Discover Tbilisi is all about discovering its delectable culinary delights. My olfactory senses were overwhelmed with the smell of fresh cheese melting on top of hot Khachapuri. The influence of Central Asian, Middle Eastern and European culinary traditions is quite evident in Georgian cooking. I gulped down few glasses of Kindzmarauli (Georgian red wine) while gorging on Khinkali (Beef dumplings), Lobio (Stewed beans), Mtsvadi (Lamb Shashlik) and Chakhokhbili (Spicy chicken stew with herbs). I also made a mental note to buy couple of bottles of Georgian wines on my way back.
My hotel situated on Rustaveli Avenue, Tbilisi’s main thoroughfare, was quite central. After a sumptuous Georgian breakfast next day, i strolled around Rustaveli Avenue, the longest street of the city. Magnificent historic buildings of Rustaveli Theatre, Tbilisi Opera House and Kashvita Church adorned the avenue. The sunny September afternoon was ideal to soak in the fresh air of Tbilisi while sipping coffee at one of the street side cafes.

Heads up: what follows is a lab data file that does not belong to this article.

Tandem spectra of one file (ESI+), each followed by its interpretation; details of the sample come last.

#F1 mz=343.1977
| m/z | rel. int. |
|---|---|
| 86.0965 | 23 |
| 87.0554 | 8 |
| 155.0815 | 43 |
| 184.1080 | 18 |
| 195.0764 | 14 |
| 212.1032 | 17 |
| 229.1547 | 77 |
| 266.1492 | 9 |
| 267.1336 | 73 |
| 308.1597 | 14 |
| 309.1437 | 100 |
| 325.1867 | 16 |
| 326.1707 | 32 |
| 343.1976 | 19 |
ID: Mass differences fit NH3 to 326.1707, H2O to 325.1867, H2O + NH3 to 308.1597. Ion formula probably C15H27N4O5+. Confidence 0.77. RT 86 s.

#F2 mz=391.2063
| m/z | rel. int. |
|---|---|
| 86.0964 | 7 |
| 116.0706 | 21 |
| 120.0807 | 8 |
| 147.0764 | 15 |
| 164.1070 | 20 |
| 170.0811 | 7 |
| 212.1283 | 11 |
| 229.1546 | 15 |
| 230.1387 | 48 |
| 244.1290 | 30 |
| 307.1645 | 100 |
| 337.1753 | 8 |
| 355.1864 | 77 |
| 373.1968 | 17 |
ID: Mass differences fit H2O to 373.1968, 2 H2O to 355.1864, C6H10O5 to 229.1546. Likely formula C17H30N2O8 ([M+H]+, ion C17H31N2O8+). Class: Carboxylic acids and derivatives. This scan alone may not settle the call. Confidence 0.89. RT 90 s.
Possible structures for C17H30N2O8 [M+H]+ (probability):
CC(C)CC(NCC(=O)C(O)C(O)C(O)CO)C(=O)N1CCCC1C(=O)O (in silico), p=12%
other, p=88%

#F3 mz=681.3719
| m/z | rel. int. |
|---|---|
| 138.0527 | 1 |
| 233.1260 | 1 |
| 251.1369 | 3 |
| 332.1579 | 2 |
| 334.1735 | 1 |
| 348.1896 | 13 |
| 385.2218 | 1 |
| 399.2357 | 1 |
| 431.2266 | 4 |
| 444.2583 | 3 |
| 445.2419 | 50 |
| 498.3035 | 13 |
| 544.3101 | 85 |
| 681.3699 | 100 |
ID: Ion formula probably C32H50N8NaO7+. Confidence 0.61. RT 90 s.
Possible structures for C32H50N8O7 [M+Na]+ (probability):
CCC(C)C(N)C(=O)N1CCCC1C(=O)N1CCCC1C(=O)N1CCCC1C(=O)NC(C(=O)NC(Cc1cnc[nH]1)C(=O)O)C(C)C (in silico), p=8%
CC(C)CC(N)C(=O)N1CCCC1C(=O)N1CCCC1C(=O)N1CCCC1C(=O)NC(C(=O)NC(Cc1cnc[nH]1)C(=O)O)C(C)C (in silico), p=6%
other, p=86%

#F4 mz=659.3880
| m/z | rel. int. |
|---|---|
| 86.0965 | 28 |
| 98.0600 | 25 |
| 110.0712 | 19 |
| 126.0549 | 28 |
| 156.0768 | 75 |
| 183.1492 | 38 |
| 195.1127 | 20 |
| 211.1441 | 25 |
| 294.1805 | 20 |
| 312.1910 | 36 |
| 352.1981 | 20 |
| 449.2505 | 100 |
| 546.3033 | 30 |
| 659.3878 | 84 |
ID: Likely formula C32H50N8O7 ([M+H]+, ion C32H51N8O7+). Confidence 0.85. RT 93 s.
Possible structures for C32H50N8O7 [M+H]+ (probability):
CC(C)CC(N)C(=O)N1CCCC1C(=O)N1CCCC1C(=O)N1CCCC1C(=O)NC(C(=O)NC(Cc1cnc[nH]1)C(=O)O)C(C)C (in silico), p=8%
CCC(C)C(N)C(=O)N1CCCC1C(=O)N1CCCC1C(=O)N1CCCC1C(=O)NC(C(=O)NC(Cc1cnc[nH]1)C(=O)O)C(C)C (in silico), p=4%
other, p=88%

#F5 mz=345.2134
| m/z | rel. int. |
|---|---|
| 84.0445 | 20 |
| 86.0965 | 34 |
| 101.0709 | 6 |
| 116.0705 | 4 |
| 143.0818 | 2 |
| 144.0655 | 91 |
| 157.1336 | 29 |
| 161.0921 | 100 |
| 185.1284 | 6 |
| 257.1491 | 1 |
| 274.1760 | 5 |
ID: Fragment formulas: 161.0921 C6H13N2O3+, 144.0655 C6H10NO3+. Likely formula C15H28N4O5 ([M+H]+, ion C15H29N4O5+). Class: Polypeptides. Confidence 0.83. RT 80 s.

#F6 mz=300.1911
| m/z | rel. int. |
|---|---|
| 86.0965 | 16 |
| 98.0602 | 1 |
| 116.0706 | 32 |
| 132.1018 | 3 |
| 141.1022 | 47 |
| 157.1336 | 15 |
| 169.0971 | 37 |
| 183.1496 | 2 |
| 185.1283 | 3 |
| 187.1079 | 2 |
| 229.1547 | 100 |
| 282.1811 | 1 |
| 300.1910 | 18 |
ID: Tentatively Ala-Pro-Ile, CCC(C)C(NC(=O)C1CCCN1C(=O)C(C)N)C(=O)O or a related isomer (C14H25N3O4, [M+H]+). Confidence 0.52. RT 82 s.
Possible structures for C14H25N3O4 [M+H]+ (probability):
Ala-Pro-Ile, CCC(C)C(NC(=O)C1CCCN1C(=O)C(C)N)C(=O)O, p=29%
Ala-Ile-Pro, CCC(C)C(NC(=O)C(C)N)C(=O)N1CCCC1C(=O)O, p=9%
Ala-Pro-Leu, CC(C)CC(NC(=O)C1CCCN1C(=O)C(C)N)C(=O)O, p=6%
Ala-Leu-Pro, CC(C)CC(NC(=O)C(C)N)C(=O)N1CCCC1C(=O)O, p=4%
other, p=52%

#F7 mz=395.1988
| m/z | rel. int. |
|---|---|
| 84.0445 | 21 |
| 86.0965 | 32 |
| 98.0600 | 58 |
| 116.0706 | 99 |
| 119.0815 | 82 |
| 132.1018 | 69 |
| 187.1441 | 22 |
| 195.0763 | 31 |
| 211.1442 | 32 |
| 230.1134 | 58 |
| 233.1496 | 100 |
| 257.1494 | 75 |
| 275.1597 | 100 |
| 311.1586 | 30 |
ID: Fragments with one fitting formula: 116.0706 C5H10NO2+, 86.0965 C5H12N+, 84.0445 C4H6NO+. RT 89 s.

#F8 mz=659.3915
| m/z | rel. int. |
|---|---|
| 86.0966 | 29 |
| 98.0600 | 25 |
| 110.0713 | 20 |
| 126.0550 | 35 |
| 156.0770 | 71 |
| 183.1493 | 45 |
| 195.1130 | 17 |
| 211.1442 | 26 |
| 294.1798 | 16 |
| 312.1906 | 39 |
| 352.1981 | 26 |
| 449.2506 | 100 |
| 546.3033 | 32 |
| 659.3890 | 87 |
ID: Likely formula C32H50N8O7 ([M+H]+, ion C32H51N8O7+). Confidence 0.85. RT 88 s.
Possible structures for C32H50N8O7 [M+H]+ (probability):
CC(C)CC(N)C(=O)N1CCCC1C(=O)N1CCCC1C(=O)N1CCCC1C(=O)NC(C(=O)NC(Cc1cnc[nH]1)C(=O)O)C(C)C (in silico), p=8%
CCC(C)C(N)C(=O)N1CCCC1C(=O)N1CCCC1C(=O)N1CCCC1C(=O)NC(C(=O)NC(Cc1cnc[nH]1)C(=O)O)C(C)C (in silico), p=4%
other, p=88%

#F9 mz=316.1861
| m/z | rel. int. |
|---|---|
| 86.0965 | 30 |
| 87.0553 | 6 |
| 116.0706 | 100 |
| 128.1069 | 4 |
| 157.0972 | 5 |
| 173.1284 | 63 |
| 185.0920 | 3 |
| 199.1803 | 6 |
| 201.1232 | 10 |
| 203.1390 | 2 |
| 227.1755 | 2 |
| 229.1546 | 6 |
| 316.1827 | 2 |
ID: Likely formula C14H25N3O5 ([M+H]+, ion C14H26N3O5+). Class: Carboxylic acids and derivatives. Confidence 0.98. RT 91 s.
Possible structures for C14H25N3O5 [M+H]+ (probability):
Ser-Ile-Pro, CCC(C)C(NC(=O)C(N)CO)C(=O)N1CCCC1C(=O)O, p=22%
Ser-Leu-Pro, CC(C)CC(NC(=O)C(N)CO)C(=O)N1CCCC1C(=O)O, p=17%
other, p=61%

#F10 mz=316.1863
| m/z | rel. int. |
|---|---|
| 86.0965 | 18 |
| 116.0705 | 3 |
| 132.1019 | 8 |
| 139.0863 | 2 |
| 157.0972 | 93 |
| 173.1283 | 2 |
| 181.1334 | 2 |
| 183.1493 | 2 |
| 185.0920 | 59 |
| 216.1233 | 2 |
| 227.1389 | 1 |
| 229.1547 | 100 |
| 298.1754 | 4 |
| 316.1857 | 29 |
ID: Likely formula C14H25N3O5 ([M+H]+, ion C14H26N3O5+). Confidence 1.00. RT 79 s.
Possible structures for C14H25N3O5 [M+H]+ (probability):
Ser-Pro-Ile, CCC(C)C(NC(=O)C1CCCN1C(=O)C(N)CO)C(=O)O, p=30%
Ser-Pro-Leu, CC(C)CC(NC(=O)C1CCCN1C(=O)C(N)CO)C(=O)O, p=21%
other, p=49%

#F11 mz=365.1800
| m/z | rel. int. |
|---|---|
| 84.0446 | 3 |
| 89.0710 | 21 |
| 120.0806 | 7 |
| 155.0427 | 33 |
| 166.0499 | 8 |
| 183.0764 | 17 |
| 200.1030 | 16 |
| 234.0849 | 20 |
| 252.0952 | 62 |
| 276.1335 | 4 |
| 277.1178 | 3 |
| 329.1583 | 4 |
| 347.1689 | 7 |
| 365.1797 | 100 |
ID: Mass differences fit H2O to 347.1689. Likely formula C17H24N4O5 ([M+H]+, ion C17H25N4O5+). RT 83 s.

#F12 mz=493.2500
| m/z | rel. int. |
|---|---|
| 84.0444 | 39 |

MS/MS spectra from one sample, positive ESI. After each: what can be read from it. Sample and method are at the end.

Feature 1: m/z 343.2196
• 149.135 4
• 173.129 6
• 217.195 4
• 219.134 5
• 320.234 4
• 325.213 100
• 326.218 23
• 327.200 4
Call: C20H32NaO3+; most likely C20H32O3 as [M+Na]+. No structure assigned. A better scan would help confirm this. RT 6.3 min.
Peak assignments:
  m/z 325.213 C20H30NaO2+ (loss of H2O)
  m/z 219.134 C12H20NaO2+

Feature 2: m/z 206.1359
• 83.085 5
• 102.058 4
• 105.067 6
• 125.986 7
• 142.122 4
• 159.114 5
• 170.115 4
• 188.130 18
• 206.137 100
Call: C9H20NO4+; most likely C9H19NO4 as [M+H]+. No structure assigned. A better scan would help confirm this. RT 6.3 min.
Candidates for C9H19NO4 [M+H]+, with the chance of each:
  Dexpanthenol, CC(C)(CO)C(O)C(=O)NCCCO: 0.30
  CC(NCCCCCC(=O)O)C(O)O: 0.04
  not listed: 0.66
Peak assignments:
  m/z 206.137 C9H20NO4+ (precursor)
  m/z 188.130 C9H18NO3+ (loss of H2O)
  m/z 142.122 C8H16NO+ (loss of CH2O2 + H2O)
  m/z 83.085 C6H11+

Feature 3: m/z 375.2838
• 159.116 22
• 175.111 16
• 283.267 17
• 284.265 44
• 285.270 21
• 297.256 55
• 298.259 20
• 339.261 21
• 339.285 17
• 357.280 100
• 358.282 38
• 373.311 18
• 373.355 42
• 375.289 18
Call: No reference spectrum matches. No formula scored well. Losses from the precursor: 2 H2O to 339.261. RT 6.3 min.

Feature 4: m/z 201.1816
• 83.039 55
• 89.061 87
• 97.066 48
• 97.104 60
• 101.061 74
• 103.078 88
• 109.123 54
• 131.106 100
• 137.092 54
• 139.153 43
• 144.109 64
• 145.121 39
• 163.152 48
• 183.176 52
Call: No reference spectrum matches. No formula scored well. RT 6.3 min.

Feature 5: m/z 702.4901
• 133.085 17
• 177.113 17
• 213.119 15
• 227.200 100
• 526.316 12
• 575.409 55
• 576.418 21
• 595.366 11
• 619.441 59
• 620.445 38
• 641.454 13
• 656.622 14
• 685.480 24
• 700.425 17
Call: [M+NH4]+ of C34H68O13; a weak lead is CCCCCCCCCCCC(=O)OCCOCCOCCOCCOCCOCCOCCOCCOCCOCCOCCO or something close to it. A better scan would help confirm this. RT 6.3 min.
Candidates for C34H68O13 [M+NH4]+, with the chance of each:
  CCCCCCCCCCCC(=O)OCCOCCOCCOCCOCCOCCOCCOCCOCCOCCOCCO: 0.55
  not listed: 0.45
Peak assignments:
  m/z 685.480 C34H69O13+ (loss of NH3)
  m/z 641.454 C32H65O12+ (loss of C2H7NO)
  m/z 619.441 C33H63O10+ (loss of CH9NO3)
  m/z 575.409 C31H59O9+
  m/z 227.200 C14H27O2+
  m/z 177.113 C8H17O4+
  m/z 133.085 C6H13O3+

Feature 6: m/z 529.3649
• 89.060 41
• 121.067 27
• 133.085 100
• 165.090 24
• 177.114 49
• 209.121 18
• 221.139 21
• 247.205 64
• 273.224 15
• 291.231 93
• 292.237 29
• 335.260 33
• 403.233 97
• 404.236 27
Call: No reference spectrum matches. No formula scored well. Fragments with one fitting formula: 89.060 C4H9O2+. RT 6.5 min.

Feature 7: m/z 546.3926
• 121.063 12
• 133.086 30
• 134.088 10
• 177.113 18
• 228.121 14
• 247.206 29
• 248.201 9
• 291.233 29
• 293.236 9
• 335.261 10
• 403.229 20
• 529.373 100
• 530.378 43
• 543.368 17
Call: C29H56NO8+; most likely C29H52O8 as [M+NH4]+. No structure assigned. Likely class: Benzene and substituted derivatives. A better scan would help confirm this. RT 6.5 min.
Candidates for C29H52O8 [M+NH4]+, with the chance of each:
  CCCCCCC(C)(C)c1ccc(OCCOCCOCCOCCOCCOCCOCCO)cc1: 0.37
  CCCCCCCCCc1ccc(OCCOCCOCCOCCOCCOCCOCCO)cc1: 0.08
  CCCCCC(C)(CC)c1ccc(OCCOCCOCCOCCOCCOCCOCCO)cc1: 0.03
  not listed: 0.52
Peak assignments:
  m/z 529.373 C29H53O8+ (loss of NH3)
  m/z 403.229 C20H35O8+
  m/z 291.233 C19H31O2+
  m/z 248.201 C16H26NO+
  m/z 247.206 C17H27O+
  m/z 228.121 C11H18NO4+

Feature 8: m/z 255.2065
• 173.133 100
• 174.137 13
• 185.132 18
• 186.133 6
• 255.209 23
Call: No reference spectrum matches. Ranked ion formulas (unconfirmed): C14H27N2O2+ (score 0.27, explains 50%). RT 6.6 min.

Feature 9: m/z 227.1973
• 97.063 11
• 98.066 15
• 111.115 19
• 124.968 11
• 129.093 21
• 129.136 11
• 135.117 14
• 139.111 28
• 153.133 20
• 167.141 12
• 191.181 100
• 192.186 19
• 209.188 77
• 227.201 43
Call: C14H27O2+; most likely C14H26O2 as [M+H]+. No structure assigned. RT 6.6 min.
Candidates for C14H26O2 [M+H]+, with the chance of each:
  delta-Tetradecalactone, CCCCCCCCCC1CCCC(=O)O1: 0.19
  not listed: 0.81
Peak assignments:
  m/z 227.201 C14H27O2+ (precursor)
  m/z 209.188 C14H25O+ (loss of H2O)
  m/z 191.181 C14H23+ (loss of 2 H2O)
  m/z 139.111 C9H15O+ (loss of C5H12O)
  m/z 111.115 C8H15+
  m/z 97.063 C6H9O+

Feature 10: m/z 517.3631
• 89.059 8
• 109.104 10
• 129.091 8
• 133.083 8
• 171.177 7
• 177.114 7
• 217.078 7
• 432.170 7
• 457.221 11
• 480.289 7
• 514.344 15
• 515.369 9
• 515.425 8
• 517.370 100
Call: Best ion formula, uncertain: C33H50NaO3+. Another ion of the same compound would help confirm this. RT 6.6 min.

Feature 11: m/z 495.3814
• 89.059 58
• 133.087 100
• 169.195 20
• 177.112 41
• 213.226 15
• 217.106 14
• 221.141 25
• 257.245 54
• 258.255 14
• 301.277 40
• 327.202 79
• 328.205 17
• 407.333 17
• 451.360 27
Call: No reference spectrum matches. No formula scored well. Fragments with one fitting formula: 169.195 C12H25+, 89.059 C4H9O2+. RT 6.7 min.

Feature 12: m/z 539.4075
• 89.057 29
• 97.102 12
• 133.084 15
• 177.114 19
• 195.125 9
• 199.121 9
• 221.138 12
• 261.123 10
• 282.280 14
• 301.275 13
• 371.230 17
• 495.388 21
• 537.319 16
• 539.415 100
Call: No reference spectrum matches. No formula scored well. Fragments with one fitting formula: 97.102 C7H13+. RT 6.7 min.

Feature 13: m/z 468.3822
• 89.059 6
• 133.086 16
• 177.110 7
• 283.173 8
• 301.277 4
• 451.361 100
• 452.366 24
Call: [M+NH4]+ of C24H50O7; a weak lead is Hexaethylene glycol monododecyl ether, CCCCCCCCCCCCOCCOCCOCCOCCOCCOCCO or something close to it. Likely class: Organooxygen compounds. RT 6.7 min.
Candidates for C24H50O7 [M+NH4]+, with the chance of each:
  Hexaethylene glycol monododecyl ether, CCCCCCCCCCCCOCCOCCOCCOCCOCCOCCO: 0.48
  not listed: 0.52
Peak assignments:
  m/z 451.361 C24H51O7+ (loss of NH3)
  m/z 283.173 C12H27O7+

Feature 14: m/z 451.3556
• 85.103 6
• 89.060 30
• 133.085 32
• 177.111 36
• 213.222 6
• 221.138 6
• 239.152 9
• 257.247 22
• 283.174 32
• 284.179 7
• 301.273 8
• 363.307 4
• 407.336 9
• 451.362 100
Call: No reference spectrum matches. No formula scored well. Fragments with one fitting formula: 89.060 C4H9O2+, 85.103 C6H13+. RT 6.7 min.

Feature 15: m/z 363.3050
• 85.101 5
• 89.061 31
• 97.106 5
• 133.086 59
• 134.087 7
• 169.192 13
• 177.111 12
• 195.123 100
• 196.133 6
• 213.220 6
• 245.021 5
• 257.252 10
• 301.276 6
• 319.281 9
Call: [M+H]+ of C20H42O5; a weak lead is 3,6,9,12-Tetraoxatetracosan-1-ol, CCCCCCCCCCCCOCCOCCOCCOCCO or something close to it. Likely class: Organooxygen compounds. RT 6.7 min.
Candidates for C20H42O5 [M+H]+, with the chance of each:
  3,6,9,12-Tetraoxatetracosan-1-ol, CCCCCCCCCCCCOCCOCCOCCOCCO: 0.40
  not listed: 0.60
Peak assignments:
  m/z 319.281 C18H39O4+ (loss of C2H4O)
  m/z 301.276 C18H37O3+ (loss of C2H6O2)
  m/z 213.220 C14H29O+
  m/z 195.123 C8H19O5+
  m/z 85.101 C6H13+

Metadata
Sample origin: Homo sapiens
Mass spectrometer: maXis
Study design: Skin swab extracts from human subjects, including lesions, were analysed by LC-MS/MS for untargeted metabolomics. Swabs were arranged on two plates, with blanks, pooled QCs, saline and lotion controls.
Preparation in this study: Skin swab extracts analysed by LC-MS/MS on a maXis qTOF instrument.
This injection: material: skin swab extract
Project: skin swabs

After a lazy afternoon i headed to Simon Janashia Museum of Georgia located on Rustaveli Avenue. It exhibits Georgia’s principal archaeological findings. The highlights include animal remains dating back 40 million years and archaeological and ethnographic collections from the Paleolithic, Neolithic, Bronze, Iron and Middle Ages. It was fascinating to stare at the prehistoric human re-parents dating back to 1.8 million years. They are considered to be the oldest sign of human existence outside of Africa!